Hyundai Motor Co backed away from a statement confirming that it is in talks with Apple Inc on developing self-driving vehicles that yesterday fueled an US$8 billion surge in the Korean automaker’s market value.
Instead, it received requests for potential cooperation from a number of companies, Hyundai said.
Revising its statement for the second time in a matter of hours, Hyundai said it had been contacted by potential partners for the development of autonomous electric vehicles, removing any reference to Apple.
Hyundai shares surged 19 percent, only slightly paring their gains after the statement confirming discussions was revised.
By initially naming Apple, Hyundai risks the ire of the technology giant known for its secretiveness when it comes to new products and partnerships.
With development work still at an early stage, Apple will take at least half a decade to launch an autonomous electric vehicle, people with knowledge of the efforts told Bloomberg News.
That suggests that the company is in no hurry to decide on potential industry partners.
Hyundai’s stock jump in Seoul was the biggest since 1988.
A cable TV unit of Korea Economic Daily first reported the discussions with Apple, saying that Hyundai completed internal talks on the project and is awaiting approval from its chairman.
Following the report, Hyundai initially issued a statement saying that it is one of various automakers that Apple had been in early contact with.
The Korean company then revised that statement less than 30 minutes later, removing the reference to other automakers.
However, a few hours later, it issued another revision that omitted Apple.
“We’ve been receiving requests for potential cooperation from various companies regarding development of autonomous EVs [electric vehicles]. No decisions have been made as discussions are in early stage,” the latest version said.
Apple declined to comment.
An Apple car would rival other electric vehicles from Tesla Inc and offerings from companies such as upstart Lucid Motors and established manufacturers like Daimler AG and Volkswagen AG.
Setting up a vehicle factory can cost billions of US dollars and take years, likely the reason for Apple’s talks with potential manufacturing partners.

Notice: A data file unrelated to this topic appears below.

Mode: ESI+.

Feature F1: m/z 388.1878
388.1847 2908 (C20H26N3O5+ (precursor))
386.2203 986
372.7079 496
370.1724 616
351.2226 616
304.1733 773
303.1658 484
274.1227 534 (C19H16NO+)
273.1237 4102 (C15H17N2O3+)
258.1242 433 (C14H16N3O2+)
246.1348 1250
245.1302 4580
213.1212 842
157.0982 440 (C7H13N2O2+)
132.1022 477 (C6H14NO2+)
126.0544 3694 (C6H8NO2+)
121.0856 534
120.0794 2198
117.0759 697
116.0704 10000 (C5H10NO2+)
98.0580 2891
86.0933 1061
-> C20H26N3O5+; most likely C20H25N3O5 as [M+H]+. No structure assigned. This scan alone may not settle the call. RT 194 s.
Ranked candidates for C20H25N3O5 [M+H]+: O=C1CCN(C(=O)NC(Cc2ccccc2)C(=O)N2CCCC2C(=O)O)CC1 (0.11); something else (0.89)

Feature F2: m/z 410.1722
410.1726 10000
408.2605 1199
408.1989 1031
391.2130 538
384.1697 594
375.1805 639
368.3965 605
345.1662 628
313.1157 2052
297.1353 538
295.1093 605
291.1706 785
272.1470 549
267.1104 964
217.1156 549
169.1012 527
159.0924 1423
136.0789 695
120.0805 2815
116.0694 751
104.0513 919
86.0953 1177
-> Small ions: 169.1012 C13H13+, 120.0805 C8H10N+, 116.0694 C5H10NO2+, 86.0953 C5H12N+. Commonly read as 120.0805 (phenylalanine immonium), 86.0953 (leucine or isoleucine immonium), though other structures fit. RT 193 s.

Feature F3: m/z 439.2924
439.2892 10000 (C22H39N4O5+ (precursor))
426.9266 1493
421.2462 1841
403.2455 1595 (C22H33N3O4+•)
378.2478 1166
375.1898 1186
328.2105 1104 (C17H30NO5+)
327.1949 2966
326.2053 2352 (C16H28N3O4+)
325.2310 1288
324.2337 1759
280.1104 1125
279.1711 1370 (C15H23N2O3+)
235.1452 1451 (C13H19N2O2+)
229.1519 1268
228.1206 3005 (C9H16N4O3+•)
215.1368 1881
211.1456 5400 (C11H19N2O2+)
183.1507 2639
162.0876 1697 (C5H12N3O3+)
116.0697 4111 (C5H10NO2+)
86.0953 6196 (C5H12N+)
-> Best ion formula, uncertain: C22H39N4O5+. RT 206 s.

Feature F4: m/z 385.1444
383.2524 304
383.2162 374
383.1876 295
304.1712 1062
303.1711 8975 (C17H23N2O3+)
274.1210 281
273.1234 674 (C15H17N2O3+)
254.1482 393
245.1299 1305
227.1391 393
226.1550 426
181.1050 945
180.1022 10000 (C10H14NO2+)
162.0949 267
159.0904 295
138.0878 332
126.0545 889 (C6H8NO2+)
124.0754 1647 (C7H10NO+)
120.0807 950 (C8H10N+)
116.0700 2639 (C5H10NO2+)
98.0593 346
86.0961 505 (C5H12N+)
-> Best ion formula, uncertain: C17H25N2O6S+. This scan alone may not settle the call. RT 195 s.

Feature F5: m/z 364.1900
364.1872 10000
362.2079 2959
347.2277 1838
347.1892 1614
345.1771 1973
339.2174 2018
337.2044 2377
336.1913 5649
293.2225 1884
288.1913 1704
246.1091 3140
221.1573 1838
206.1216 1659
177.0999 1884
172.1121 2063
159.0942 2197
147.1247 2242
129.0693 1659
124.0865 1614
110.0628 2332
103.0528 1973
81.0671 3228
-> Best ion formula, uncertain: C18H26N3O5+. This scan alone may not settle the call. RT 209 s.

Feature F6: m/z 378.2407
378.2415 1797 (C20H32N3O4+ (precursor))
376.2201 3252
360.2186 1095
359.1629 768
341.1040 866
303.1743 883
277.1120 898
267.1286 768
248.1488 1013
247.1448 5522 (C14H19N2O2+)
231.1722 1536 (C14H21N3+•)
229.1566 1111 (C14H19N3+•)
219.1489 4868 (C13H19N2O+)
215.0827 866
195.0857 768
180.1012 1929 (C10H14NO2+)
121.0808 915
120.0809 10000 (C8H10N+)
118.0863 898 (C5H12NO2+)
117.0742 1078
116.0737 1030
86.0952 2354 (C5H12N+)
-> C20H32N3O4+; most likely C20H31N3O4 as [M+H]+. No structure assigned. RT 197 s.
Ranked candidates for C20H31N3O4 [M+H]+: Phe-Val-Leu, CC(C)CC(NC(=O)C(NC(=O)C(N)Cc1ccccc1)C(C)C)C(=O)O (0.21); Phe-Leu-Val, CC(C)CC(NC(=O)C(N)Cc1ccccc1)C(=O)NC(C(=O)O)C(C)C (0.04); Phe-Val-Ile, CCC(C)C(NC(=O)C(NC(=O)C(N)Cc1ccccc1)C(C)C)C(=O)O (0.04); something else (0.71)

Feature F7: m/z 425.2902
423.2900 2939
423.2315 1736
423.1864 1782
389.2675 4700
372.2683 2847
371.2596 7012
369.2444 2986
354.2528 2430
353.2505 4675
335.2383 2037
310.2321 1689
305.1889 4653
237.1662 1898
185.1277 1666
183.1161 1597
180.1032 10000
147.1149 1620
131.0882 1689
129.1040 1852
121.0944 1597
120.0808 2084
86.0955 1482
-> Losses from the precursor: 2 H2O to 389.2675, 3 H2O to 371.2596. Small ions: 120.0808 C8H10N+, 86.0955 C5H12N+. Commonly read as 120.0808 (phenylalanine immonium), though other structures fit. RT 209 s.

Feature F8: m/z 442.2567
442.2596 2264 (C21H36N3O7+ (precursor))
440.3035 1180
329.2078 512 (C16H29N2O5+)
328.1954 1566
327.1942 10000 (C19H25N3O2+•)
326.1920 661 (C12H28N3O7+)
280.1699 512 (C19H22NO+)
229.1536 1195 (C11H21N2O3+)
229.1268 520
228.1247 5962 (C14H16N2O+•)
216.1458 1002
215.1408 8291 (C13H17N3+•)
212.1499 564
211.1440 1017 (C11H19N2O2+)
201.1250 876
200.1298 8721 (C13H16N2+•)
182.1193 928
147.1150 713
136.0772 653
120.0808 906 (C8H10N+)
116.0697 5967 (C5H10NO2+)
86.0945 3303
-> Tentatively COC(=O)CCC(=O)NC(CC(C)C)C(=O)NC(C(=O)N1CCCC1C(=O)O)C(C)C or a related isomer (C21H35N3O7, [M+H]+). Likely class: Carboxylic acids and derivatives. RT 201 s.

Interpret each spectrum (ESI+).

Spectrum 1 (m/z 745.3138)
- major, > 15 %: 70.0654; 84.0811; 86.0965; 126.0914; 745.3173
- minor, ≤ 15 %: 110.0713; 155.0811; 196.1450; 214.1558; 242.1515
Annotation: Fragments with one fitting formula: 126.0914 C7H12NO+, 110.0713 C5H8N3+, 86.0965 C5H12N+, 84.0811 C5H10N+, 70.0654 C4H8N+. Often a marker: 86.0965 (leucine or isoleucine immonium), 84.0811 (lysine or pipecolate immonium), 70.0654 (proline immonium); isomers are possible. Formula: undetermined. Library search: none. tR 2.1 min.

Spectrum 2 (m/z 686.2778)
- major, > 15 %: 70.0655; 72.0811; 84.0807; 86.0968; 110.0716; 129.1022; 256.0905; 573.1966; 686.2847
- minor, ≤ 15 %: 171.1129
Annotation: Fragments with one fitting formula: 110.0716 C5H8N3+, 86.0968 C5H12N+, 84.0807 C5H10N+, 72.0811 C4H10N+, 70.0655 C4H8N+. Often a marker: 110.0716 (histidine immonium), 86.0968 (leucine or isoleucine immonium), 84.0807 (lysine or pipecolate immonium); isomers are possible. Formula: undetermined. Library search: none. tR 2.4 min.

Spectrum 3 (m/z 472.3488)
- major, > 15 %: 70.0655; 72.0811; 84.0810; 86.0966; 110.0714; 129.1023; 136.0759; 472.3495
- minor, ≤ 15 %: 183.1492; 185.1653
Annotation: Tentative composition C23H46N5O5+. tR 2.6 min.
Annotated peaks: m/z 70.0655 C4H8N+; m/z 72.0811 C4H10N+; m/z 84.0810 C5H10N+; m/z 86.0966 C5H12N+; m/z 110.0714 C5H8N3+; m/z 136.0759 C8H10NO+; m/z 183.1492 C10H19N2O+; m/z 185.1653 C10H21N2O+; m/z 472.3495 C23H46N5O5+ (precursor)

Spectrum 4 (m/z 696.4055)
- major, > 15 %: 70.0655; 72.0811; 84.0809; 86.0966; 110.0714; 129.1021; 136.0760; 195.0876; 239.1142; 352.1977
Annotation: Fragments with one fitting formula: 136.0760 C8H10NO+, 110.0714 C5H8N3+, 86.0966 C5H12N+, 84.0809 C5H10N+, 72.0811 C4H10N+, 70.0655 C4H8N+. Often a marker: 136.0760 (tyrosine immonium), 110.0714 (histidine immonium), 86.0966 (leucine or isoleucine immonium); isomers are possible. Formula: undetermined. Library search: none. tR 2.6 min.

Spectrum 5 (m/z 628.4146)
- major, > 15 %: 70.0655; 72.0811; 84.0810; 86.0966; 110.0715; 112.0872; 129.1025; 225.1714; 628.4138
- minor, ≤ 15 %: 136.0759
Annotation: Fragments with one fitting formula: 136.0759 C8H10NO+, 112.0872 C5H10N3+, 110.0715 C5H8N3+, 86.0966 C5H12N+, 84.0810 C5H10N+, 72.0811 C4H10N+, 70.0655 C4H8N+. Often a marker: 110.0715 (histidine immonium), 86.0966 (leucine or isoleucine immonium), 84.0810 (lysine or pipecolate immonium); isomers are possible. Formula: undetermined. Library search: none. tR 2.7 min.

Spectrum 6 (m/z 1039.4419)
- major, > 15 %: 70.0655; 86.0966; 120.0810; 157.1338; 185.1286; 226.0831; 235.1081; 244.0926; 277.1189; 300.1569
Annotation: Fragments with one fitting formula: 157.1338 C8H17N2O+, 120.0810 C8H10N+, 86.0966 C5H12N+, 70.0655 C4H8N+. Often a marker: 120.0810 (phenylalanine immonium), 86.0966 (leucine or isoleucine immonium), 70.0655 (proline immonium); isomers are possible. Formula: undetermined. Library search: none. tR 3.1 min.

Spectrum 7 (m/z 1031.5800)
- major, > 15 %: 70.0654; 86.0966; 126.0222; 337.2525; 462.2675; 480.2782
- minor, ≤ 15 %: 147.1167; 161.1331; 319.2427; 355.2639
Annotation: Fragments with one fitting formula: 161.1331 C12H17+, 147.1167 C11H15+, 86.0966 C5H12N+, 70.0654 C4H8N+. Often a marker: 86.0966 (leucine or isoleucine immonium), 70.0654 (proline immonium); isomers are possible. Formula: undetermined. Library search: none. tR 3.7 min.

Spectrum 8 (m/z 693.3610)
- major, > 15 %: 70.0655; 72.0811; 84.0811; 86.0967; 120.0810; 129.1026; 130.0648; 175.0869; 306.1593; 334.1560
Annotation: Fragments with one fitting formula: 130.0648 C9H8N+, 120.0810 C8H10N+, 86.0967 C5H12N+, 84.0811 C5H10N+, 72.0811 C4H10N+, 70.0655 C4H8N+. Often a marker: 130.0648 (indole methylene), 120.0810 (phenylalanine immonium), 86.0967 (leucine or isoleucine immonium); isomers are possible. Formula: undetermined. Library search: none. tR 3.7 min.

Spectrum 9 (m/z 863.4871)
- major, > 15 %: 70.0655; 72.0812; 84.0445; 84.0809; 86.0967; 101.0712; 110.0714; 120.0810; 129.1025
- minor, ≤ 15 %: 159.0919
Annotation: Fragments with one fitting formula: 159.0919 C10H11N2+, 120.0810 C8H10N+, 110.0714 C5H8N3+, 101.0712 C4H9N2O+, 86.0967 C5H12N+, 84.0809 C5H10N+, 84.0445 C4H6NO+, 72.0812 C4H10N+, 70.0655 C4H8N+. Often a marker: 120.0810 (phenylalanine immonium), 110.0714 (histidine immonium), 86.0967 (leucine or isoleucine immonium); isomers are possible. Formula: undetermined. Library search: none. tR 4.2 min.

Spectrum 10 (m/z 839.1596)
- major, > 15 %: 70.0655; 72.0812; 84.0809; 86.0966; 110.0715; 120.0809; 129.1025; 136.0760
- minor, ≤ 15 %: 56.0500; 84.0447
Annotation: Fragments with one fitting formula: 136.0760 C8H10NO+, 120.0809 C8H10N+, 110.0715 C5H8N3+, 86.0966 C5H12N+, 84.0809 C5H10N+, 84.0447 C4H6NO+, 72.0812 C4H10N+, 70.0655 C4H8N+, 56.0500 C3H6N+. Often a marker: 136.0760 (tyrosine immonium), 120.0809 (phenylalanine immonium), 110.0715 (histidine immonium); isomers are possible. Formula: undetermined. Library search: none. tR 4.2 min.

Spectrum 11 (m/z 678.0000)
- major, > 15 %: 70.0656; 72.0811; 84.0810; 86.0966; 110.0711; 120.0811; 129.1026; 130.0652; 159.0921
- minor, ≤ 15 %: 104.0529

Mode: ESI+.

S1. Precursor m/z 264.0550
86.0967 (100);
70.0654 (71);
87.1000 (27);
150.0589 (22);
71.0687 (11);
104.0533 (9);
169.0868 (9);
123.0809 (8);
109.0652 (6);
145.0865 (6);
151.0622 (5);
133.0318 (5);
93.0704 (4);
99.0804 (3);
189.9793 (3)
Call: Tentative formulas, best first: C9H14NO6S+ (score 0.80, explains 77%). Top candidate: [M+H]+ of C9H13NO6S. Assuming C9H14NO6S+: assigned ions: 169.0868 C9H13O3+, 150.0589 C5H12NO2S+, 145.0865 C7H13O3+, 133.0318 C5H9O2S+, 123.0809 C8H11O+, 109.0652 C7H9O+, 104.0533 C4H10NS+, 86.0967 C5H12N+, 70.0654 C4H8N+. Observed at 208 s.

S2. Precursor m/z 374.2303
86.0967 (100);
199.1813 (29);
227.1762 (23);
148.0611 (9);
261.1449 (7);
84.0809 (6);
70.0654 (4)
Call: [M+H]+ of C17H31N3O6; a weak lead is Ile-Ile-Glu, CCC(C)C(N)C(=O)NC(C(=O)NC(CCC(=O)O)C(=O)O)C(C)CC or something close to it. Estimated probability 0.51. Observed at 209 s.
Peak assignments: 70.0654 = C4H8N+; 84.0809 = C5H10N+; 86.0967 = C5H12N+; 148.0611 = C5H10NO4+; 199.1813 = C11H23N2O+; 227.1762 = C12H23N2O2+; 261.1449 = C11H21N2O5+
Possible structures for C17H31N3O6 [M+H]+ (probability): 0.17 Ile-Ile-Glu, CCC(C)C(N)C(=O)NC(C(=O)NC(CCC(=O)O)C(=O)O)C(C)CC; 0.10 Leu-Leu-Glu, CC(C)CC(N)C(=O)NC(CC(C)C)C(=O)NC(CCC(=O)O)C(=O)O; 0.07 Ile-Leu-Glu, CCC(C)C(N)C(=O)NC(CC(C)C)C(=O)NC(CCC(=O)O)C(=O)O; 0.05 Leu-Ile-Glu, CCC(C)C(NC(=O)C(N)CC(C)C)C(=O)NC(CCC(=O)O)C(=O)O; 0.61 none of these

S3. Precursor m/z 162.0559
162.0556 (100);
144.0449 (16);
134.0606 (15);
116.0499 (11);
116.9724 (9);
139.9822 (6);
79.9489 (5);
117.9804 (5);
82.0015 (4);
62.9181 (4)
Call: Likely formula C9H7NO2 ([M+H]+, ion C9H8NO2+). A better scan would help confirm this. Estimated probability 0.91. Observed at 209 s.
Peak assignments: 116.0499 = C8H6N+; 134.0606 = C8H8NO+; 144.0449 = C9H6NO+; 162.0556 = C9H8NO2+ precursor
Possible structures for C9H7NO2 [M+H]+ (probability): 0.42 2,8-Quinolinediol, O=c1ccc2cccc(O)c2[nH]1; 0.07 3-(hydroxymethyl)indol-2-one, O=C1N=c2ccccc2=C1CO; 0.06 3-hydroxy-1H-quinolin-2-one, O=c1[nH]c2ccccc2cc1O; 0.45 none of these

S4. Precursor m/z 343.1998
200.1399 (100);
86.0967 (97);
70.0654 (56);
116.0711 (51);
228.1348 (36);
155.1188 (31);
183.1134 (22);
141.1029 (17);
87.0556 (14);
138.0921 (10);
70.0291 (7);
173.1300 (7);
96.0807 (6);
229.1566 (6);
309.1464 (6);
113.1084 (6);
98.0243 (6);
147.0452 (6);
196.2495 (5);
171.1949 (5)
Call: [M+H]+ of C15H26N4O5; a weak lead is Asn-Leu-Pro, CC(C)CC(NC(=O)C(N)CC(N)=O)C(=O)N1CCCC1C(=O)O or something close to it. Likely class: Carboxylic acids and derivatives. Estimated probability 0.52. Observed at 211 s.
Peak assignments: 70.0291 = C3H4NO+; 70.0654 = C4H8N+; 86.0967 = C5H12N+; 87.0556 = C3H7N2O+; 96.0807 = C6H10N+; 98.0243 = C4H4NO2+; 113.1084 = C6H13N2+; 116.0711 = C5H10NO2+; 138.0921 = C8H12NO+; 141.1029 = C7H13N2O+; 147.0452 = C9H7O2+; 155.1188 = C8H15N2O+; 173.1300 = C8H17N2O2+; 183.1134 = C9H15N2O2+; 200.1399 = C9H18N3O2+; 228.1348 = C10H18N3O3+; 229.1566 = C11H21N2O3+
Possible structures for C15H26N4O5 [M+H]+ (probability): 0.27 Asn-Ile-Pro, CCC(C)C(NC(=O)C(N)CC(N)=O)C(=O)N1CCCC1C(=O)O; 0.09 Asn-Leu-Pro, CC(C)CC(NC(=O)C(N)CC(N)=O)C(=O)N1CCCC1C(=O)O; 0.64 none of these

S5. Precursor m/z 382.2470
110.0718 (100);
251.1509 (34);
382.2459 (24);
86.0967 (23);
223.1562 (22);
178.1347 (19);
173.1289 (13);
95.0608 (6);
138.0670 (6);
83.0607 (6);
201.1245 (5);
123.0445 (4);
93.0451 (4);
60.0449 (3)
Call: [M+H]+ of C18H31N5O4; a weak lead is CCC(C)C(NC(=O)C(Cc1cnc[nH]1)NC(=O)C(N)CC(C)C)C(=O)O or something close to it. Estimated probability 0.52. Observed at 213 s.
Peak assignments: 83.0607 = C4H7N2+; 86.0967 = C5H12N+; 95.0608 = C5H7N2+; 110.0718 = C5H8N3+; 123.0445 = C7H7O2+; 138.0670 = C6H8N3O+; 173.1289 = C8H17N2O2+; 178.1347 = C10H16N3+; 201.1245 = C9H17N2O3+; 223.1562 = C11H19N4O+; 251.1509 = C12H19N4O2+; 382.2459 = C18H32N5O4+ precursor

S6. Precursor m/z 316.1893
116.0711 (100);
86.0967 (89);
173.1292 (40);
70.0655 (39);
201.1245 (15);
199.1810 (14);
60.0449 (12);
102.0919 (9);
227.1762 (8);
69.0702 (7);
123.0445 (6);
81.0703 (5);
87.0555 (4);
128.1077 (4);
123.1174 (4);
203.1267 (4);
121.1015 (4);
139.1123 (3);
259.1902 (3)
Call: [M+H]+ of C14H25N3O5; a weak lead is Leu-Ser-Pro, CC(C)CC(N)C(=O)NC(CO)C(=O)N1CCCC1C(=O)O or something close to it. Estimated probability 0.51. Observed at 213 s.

“Apple needs to partner with a carmaker because it doesn’t have production capabilities and sales networks to sell its cars,” said Lee Han-joon, an analyst at KTB Investment & Securities Co in Seoul. “Building up those capabilities can’t be done quickly, so Apple will need a partner for that.”
Bending metal is also a lower-margin business than providing the software, chips and sensors that future cars would rely on.
Apple has continued to investigate building its self-driving vehicle system for a third-party manufacturer rather than its own vehicle, the people said, adding that the company could ultimately abandon its own efforts in favor of this approach.
Other technology companies seeking to expand into the autonomous driving space have also sought partnerships.
Alphabet Inc’s self-driving vehicle unit Waymo has worked with Fiat Chrysler Automobiles NV, while Amazon.com Inc has tapped Rivian Automotive Inc for cooperation to develop delivery vans.
Hyundai would provide Apple with a partner that is already accelerating a push into new technologies such as electric, driver-less and flying vehicles, including setting up a US$4 billion autonomous-driving joint venture.
The venture, with Aptiv PLC, is expected to have a production-ready autonomous driving platform available for robotaxi providers, fleet operators and manufacturers next year.
The South Korean company is this year set to introduce its first EV, Ioniq 5, built on a dedicated platform.
Hyundai, along with its Kia unit, plans to have 23 new electric models and sell 1 million units by 2025.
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